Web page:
Similarly, a system of applying registration tax only in the Member State where a car is first registered and exempting it from registration tax in any Member States to which it is subsequently moved would not be a solution unless all Member States agreed to harmonise registration taxes. Otherwise, EU citizens would obviously have an incentive to buy and register their cars in a Member State with no registration tax and then move it to the Member State of permanent residence. Leasing companies would likewise opt to become established in Member States not applying registration tax and lease their cars to residents of countries with high registration taxes.

Why not harmonise registration taxes?

Because the proposal aims to respect subsidiarity by including only those elements which are absolutely necessary to strike the right balance between Community and national responsibilities. Nine of the twenty five Member States do not currently apply registration taxes and there is no reason why they should be obliged to introduce them.

Why does the proposal envisage that Member States should move from registration taxes to annual circulation taxes on passenger cars?

The European Commission simply suggests that Member States could ensure that the present proposal is revenue neutral by accompanying the gradual abolition of registration tax with equal and parallel increases of revenue from annual circulation tax and, where necessary, other taxes. The Commission is not proposing that any Member State that does not currently have an annual circulation tax introduces one.

What are the economic arguments in favour of moving from registration taxes to annual circulation taxes

Annual circulation taxes have more coherence than registration taxes because they relate to the use and permanence of the vehicle on the territory.

Additionally Member States would profit from a better revenue source as annual circulation taxes are much more stable than registration taxes. Registration tax revenues are dependent on yearly car sales, which can fluctuate quite strongly.

Finally, Member States would no longer be confronted with high administrative costs and the problems related to the levying of registration taxes on cross border transfers of cars.

Why does the proposal link the abolition of registration tax to the introduction of CO2 based taxation?

At present, once registration tax is paid on a polluting vehicle, this vehicle is free to remain in circulation and to pollute with no additional tax burden. Since registration taxes would, under the proposal, be replaced by annual circulation taxes collected on a yearly basis, it seems a good time to make adjustments to the bases of annual circulation taxes to make them more dependent on emissions so as to encourage car owners to replace their cars by less polluting ones.

Would the different application of the CO2 element from one Member State to another create new market fragmentation?

We believe not. The Commission's proposal contains minimum CO2 elements precisely in order to avoid as much as possible the risk of a new market fragmentation. The proposal would require Member States to derive at least 25% of their total tax revenue from registration and annual circulation taxes from the CO2 based element of the taxes by 31 December 2008 and to increase this figure to 50% by the end of 2010. The possible fragmentation that might arise due to a differentiation between Member States of the CO2 element would thus be much more limited than the current fragmentation based on differences in registration taxes.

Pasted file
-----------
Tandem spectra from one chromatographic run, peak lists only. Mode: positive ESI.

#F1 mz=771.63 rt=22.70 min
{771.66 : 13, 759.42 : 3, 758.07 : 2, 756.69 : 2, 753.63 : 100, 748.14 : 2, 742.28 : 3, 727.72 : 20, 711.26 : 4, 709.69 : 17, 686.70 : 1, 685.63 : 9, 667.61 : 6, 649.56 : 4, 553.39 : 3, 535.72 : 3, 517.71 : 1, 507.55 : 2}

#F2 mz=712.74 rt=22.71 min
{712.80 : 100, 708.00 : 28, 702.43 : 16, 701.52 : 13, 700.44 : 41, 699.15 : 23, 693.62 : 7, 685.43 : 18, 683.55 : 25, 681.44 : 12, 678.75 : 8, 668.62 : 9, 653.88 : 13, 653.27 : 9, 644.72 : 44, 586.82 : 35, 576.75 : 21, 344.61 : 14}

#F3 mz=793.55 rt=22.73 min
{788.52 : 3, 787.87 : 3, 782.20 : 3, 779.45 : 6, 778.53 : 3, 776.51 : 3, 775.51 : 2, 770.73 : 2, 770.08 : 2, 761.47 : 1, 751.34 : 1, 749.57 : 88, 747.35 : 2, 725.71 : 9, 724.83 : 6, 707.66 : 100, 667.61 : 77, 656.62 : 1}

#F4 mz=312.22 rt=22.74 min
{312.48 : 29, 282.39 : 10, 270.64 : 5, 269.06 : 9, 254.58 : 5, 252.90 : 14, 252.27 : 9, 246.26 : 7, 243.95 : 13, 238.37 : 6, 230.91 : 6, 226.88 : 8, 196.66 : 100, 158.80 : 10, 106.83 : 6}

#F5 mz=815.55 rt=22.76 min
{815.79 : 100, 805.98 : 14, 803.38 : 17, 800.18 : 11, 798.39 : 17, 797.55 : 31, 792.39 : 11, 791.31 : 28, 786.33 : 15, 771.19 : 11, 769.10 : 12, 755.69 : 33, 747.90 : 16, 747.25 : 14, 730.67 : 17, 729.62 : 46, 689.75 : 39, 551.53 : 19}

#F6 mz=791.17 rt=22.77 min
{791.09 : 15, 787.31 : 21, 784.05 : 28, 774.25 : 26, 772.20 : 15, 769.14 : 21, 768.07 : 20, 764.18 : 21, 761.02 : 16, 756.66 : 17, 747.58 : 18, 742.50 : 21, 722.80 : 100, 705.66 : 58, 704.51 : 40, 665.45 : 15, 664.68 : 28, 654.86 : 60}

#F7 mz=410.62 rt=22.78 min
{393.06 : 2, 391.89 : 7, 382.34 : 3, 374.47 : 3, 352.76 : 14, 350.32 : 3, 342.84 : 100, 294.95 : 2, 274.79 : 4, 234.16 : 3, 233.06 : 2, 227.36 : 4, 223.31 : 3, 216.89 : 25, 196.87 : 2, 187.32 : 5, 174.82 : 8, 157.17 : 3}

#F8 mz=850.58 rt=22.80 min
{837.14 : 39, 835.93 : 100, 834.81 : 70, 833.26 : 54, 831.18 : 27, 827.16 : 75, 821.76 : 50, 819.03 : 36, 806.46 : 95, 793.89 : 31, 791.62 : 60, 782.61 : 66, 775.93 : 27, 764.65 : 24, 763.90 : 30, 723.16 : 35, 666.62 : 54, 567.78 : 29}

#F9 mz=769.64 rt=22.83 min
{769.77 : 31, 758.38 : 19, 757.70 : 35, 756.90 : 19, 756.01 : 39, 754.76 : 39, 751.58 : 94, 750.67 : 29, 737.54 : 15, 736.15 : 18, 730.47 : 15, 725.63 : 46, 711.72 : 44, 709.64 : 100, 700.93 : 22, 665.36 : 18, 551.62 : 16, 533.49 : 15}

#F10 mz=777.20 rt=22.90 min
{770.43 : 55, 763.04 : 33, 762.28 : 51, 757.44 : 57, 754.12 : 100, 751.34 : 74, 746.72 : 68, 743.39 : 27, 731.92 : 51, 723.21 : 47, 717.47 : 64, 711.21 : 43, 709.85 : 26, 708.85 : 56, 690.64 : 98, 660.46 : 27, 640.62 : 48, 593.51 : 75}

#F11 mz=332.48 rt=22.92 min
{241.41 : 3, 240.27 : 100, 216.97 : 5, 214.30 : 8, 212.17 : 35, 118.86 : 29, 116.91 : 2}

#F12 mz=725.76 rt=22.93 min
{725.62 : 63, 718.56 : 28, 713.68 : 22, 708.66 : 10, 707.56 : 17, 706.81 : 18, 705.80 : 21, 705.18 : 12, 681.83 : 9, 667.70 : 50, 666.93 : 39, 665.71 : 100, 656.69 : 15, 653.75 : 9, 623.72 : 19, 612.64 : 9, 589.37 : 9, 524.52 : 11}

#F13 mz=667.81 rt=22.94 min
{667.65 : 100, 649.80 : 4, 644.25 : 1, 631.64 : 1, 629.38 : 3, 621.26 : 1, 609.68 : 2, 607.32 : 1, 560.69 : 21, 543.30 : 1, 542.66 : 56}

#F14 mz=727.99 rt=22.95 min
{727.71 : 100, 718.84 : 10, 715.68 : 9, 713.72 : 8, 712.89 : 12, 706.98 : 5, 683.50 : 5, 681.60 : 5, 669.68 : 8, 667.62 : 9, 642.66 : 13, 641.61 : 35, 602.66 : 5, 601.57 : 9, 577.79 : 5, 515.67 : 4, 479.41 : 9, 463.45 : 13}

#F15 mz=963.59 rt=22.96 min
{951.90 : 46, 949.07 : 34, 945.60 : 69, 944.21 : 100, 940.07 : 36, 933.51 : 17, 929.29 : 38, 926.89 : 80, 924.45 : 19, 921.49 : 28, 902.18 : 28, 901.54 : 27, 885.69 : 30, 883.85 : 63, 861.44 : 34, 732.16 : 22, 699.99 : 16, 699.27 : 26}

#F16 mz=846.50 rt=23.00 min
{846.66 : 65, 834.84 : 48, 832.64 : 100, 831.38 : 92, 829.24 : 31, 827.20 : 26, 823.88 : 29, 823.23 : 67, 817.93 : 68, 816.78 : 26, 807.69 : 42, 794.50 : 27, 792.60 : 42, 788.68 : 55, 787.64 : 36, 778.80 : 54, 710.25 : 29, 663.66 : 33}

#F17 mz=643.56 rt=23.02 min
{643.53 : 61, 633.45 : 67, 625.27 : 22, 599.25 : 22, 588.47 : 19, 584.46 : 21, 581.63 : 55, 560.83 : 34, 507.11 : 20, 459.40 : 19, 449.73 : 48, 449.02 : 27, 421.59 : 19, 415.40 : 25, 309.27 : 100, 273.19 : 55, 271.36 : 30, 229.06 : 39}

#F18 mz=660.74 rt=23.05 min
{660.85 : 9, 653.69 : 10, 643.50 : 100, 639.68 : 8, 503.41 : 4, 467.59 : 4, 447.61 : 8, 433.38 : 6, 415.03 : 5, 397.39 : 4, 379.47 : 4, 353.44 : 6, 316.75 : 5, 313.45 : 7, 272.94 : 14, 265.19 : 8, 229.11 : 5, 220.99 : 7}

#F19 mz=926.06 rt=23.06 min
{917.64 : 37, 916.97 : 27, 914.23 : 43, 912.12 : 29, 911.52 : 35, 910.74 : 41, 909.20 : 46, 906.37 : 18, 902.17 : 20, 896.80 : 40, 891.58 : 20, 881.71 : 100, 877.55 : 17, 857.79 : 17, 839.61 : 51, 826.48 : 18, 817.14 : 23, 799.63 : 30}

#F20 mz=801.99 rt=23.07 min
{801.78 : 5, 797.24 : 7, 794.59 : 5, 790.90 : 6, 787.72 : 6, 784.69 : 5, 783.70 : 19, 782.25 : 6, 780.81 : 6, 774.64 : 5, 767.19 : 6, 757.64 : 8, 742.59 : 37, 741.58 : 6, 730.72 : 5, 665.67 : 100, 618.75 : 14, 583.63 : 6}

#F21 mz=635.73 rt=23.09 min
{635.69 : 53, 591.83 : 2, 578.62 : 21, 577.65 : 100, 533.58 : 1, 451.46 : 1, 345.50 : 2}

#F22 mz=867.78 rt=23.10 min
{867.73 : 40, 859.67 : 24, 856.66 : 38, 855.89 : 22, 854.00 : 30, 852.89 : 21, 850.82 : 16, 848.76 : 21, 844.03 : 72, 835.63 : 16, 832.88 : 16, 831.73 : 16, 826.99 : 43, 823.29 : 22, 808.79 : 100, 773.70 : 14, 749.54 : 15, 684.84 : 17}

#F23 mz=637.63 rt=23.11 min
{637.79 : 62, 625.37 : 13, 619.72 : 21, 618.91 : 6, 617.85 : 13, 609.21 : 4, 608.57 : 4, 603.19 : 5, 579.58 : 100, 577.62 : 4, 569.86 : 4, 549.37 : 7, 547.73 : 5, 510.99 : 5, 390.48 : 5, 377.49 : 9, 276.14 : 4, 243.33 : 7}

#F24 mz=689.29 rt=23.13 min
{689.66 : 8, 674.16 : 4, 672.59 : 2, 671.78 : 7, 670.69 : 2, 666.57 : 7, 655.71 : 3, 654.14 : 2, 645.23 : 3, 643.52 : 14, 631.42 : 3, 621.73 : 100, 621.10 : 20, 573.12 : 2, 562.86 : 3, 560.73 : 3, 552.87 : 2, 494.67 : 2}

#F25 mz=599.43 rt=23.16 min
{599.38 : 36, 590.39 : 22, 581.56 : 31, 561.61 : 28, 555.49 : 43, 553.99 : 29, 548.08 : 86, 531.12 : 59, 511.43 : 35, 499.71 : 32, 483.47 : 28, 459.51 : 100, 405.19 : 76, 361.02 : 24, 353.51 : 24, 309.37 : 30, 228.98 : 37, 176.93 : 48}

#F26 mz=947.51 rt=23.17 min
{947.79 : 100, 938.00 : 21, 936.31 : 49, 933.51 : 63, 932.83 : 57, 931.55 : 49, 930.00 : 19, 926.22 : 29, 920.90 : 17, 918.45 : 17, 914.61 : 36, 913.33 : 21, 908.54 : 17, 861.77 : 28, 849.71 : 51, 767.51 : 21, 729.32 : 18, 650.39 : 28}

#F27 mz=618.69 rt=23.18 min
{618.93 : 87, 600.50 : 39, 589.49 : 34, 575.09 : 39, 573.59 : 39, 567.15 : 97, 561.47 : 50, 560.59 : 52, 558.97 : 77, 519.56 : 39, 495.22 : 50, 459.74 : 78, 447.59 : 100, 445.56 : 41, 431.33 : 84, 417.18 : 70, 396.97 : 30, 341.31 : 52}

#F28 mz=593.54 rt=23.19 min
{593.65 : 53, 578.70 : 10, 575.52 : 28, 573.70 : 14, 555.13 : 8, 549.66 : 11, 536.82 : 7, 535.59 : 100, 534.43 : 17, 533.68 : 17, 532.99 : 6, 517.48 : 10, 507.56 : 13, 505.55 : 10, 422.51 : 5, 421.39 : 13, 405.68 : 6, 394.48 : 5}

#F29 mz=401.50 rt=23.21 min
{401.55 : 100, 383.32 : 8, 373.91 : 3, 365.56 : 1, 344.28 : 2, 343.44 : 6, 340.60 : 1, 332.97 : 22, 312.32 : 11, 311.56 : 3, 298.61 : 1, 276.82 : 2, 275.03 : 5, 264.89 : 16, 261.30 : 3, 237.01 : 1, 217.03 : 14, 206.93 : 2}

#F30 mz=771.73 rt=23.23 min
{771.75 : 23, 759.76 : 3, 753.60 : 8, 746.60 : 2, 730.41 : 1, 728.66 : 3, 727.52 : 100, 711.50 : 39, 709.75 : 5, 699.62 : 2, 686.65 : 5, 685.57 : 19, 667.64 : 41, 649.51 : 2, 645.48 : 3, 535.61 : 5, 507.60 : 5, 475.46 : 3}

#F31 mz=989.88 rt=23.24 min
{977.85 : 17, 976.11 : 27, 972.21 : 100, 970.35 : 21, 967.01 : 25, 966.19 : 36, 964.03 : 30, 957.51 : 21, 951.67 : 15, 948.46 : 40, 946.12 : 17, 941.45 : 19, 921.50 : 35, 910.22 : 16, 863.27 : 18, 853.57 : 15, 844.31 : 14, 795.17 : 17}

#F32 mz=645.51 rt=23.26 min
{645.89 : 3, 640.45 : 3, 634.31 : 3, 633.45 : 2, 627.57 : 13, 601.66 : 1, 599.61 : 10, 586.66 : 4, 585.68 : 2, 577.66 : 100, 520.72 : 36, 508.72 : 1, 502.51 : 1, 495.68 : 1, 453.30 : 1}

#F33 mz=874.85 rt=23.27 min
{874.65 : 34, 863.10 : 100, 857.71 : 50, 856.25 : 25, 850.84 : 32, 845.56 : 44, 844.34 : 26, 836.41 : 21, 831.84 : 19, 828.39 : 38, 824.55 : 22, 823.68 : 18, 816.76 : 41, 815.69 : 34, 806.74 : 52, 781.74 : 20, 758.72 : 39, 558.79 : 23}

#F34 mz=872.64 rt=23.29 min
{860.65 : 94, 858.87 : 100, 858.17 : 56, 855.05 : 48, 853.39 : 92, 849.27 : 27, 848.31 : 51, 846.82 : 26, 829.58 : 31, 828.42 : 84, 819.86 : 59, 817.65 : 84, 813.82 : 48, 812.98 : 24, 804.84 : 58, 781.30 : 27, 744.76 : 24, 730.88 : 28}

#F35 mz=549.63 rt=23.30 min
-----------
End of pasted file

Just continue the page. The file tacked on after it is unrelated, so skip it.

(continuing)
How would registration taxes and annual circulation taxes be applied during the transitional period?

It is left to the competence of the individual Member States to decide on the actual rate of the gradual reduction of registration tax and the part of the loss which would be recovered from annual circulation taxes and, if necessary, other taxes

However, the proposal would introduce a system whereby a Member State would be required to refund a portion of registration tax, pending its abolition, where a passenger car that is registered in that Member State is subsequently exported or permanently transferred to another Member State. This measure would aim both to prevent the double taxation that occurs at present and to make this kind of taxes fairer by relating them to the actual use of the car in the Member State concerned. A similar refund system would be introduced for annual circulation taxes.

Will the proposal be technologically neutral?

Yes. The proposal does not provide any advantage for a specific technology. It merely establishes that Member States should apply tax differentiation on the basis of the number of grams of carbon dioxide emitted per kilometre by each particular passenger car. Tax differentiation as far as registration taxes and annual circulation taxes are concerned is based only on the CO2 performance of each particular passenger car.

As the Commission proposal is based on a minimalist approach it is only targeting the CO2 emissions for which there is also a Community reduction strategy. For other emissions Member States can also use fiscal measures providing that they apply them in accordance with the general provisions of the EC Treaty (mainly relating to non discrimination and state aids).

What Member States would be affected by the abolition of Registration tax?

Only those applying a registration tax (16 out of 25)

United Kingdom
Czech republic